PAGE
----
Which Joe gave his name to ‘sloppy joes’? We look at five interesting sandwiches and their lexical origins.
A maker or seller of pastries and cakes.
- ‘It is unusual to find a good saucier who is also an able patissier.’
- ‘The French liked to call Gaston Lenotre, who has died aged 88, "le gentleman patissier" or sometimes, the patissier of the century.’
- ‘The cheeses are splendid and there is a first-rate patissier on the team.’
- ‘"We are not worried, given that we use pure cocoa butter," said patissier Michel Boulestier, of France's grouping of artisanal patissiers.’
- ‘And one of the places I knew I was going to, and I actually did, was patisserie Pierre Hermé, a Tokyo outlet of the world-famous celebrity patissier.’
- ‘But lurking in the kitchen is a patissier / confectioner who is blessed with true gift.’
- ‘The chef and patissier William Curley, 33, knows all about sourcing the right ingredients.’
- ‘The first main courses also betrayed a patissier's hand and brain.’
- ‘Stodgy nursery puds are out the window along with poncy patissier's tricks best reserved for culinary olympics.’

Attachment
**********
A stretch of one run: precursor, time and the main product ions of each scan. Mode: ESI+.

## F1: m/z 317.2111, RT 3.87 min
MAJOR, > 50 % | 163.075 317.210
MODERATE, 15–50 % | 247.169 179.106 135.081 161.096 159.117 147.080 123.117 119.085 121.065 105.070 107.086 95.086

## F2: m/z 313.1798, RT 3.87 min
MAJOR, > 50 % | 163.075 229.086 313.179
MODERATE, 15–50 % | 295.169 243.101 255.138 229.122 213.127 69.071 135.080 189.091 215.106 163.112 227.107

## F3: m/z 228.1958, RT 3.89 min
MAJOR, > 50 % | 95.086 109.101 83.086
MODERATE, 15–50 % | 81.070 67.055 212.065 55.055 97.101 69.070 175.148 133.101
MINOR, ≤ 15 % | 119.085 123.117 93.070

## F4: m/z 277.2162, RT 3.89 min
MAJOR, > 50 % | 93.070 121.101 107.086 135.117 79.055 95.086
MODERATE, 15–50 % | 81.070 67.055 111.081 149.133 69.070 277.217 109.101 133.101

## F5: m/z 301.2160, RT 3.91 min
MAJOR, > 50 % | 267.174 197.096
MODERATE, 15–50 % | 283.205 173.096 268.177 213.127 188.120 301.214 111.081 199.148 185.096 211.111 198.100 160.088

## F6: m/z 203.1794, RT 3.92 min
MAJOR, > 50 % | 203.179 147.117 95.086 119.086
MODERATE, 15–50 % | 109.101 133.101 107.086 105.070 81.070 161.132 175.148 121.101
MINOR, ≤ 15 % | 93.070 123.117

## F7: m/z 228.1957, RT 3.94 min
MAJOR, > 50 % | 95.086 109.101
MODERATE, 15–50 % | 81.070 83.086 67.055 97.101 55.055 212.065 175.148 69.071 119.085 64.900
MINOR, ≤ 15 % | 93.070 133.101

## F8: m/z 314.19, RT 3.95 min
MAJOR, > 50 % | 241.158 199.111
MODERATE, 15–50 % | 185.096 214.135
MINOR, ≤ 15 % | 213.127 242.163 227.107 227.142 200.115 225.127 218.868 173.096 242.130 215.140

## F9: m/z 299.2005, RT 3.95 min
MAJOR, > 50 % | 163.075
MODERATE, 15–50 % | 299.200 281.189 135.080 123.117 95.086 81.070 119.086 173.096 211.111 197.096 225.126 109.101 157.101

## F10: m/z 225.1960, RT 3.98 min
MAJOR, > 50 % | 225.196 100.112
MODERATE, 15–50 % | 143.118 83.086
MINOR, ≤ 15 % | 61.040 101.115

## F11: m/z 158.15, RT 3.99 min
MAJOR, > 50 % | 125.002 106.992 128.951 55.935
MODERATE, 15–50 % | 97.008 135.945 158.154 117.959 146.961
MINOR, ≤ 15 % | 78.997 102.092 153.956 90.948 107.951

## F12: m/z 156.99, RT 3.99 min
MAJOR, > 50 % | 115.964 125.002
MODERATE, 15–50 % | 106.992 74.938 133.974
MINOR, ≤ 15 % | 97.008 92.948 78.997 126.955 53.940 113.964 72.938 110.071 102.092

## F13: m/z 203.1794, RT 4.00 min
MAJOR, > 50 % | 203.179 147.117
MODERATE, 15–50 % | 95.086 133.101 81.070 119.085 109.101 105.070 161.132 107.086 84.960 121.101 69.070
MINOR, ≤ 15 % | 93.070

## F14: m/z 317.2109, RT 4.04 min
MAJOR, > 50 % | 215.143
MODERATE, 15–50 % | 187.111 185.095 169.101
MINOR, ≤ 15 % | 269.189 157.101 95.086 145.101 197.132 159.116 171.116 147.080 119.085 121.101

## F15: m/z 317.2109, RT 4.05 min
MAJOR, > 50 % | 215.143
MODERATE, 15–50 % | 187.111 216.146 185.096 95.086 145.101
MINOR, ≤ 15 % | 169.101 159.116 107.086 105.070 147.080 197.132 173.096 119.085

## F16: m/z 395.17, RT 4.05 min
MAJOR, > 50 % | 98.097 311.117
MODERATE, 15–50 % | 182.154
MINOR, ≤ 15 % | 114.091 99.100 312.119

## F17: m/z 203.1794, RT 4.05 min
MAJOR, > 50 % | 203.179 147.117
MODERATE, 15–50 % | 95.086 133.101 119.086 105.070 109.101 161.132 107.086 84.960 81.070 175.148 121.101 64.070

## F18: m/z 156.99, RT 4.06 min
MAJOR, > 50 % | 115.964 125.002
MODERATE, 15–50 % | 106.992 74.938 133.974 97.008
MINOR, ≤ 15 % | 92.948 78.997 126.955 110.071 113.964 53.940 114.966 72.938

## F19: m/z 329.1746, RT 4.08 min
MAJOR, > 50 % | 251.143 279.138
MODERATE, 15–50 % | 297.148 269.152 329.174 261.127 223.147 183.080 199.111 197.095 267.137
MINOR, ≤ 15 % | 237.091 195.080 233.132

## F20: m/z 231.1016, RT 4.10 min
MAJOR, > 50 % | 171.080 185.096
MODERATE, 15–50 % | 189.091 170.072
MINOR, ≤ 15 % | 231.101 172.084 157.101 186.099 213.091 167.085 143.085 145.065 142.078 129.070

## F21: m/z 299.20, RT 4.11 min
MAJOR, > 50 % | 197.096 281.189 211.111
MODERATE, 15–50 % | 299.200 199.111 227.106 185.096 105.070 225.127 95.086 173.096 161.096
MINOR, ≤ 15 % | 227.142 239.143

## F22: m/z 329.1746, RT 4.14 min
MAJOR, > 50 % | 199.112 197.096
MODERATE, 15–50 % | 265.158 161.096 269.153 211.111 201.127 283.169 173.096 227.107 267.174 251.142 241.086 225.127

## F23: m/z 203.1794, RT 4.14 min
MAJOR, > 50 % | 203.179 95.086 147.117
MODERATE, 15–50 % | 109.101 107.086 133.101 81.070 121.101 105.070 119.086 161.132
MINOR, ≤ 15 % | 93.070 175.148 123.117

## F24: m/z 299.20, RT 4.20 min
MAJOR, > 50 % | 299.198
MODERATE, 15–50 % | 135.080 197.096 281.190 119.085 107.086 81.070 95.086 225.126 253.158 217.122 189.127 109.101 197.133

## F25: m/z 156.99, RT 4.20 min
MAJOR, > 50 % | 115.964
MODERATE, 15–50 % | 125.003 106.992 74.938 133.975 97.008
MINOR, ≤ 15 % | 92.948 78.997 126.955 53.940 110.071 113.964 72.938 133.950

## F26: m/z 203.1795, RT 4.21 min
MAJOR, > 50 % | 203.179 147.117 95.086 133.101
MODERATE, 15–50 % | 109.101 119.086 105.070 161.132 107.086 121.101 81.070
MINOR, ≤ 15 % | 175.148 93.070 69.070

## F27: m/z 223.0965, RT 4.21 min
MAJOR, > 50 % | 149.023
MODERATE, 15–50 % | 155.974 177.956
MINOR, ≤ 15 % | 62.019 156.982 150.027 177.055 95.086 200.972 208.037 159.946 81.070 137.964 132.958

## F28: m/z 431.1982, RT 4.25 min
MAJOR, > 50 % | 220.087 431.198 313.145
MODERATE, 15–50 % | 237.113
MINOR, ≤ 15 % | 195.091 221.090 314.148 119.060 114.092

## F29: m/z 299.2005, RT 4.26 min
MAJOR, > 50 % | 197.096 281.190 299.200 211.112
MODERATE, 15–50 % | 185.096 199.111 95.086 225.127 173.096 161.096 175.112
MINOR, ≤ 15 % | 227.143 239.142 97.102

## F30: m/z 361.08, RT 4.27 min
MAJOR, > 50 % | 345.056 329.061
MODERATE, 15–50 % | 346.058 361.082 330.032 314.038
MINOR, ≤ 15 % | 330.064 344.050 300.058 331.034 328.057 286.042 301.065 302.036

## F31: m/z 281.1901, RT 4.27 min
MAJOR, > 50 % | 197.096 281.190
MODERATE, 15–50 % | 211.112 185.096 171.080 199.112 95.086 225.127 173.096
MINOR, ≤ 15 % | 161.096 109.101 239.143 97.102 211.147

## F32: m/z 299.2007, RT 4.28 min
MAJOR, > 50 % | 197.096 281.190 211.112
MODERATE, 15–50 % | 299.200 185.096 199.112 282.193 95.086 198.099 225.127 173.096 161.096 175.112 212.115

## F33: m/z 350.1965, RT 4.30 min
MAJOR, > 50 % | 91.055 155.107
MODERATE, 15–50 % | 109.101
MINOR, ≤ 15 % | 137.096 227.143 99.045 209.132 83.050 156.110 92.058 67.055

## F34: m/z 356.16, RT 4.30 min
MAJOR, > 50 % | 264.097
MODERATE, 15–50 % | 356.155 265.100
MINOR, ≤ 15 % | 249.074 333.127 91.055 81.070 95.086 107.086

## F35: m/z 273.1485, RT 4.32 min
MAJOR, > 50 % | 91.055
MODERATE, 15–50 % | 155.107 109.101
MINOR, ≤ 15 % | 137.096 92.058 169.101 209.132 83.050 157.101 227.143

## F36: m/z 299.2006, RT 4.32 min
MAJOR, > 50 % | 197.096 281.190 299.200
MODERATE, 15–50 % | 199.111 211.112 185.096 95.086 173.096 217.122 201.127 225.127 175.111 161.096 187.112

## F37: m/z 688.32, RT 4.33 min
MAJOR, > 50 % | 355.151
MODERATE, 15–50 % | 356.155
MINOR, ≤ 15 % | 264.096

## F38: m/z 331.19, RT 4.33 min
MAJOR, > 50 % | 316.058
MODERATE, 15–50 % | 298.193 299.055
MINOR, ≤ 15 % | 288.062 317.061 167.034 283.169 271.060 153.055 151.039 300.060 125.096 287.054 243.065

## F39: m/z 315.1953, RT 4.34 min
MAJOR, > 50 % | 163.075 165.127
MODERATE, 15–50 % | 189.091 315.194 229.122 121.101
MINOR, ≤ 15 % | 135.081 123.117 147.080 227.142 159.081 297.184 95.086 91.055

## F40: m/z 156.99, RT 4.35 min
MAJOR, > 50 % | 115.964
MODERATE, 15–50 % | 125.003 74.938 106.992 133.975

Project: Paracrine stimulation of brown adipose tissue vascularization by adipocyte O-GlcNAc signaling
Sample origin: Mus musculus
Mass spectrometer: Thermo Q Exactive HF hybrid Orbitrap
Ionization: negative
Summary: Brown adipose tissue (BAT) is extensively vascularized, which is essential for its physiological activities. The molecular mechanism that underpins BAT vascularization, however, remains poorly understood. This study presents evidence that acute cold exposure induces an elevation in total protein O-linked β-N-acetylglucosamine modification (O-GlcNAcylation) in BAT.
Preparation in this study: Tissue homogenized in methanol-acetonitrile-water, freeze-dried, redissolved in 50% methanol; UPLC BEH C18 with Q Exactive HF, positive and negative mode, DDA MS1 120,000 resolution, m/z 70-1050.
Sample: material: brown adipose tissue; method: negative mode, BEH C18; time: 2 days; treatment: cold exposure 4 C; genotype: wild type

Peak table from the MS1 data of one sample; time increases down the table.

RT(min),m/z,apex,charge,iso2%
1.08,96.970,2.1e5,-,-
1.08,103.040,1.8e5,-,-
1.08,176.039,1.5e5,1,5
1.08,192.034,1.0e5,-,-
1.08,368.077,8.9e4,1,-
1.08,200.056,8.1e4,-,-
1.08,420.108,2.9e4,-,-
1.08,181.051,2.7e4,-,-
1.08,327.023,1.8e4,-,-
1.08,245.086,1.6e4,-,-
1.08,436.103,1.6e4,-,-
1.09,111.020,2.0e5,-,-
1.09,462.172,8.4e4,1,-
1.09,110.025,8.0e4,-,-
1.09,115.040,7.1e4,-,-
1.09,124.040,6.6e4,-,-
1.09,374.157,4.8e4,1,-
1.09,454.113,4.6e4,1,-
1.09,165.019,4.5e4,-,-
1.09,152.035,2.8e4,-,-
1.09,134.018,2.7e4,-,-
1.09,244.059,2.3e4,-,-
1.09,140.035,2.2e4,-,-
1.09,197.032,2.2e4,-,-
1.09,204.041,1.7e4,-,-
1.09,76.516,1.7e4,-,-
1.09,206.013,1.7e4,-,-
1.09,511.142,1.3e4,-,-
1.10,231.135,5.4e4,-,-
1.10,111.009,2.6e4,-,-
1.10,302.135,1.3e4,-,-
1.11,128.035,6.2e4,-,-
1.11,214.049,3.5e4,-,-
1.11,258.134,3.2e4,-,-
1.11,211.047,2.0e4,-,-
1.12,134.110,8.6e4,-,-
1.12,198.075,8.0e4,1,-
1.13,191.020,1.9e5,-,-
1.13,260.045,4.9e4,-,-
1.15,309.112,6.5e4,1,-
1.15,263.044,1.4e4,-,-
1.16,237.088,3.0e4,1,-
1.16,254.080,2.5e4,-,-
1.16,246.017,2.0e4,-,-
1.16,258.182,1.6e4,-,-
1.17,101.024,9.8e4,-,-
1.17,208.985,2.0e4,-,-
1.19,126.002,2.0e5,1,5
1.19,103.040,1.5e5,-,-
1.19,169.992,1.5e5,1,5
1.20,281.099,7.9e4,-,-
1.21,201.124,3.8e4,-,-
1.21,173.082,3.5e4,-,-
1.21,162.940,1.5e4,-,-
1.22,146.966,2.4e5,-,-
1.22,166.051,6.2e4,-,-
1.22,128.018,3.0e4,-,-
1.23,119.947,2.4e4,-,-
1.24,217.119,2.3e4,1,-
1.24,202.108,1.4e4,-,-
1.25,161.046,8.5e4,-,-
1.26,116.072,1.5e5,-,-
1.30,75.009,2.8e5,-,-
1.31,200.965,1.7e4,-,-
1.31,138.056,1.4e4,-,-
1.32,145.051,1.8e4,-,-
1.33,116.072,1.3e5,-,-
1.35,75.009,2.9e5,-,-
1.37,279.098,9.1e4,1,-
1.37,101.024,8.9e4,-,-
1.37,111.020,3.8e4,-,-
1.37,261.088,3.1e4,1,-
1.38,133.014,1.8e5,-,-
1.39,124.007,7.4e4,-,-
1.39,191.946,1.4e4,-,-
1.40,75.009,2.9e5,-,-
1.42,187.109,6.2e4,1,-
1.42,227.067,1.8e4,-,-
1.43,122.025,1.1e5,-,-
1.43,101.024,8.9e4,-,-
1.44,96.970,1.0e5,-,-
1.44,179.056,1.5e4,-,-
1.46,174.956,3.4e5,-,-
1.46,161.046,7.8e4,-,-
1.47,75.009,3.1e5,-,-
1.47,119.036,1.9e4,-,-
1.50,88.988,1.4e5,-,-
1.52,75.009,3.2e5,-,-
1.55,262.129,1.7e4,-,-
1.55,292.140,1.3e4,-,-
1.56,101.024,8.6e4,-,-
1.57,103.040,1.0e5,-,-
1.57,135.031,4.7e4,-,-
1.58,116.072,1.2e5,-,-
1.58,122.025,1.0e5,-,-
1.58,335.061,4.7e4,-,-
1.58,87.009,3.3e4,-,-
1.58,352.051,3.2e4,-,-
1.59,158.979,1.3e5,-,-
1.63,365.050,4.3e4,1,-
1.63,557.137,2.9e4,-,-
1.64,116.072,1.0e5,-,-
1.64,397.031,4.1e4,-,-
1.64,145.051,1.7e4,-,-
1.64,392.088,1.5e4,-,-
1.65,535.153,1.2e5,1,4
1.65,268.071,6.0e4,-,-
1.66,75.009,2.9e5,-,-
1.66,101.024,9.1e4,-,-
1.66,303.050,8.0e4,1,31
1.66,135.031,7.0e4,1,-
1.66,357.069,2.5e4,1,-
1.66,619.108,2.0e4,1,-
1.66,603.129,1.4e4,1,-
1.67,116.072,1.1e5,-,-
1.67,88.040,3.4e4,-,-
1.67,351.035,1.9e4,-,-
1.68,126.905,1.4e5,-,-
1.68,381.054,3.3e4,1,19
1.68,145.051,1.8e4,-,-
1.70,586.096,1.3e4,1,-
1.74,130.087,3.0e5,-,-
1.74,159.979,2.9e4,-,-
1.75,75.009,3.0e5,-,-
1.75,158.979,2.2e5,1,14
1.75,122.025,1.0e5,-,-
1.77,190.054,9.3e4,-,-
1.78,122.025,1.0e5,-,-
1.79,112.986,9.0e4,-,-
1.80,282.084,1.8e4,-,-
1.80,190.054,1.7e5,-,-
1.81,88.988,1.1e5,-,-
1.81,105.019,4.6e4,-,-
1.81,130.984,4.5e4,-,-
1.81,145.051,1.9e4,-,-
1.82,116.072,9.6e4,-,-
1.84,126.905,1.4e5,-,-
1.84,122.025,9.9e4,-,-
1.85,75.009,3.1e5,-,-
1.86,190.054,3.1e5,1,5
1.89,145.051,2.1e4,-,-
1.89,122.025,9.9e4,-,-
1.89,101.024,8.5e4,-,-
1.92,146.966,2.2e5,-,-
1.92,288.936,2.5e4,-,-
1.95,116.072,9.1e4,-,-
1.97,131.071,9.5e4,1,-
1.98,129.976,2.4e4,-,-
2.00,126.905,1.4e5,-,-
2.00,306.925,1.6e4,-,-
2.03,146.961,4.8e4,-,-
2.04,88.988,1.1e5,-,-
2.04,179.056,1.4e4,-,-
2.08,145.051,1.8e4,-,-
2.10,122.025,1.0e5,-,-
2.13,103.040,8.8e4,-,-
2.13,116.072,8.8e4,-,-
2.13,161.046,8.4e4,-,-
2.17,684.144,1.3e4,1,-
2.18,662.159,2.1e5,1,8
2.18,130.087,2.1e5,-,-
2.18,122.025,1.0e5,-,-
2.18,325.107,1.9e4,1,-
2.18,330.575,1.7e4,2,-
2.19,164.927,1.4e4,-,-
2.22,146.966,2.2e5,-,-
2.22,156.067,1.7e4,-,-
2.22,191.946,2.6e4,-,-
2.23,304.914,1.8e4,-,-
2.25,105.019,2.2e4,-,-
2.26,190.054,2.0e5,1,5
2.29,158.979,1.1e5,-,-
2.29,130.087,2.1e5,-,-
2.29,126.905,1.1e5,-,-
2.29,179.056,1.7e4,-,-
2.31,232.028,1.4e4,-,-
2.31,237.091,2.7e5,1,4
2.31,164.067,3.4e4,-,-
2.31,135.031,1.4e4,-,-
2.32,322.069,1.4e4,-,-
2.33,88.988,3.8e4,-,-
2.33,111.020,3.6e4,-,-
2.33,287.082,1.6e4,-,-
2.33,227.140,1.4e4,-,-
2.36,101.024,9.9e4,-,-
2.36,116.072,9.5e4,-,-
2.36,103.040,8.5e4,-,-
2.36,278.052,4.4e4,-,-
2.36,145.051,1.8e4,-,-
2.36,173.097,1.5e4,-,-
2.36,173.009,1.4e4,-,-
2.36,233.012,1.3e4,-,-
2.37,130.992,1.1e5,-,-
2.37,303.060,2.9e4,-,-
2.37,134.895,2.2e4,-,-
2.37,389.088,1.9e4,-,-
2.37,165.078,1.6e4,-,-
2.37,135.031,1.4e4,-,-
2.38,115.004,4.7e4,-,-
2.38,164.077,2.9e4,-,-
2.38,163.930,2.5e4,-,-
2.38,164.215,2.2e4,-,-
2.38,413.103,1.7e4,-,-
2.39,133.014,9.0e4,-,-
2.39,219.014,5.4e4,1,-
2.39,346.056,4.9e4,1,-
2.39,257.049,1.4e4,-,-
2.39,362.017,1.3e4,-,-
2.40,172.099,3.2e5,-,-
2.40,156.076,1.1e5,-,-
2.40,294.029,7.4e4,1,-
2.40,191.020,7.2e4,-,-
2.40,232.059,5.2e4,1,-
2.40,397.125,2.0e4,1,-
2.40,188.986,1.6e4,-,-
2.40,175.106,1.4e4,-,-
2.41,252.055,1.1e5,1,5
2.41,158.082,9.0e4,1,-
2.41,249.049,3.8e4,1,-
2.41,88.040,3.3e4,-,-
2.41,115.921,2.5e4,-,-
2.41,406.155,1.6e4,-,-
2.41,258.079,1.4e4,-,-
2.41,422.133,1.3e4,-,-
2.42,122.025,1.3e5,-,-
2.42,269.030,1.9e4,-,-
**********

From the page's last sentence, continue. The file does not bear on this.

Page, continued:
- ‘Michel Richard began his career as a protege of the great Gaston Lenotre, a Parisian patissier who was one of the founding fathers of nouvelle cuisine.’
- ‘We serve these with tiny Monaco ravioli, grilled almonds and, after dinner, mini-pastries prepared by the chef patissier.’
- ‘He has trained under Marco Pierre White, Raymond Blanc and Pierre Koffmann, worked as chief patissier at the Savoy hotel, and has won many awards.’
- ‘Show me a French patissier who knows anything about peach cobbler, for example, and I'll show you my tattoo.’
- ‘But the impressive building caught the eye of patissier John Slattery and, with the support of his two daughters, Kate and Laura, he intends to expand his thriving business.’
Mid 19th century: French.
We take a look at several popular, though confusing, punctuation marks.
From Afghanistan to Zimbabwe, discover surprising and intriguing language facts from around the globe.
The definitions of ‘buddy’ and ‘bro’ in the OED have recently been revised. We explore their history and increase in popularity.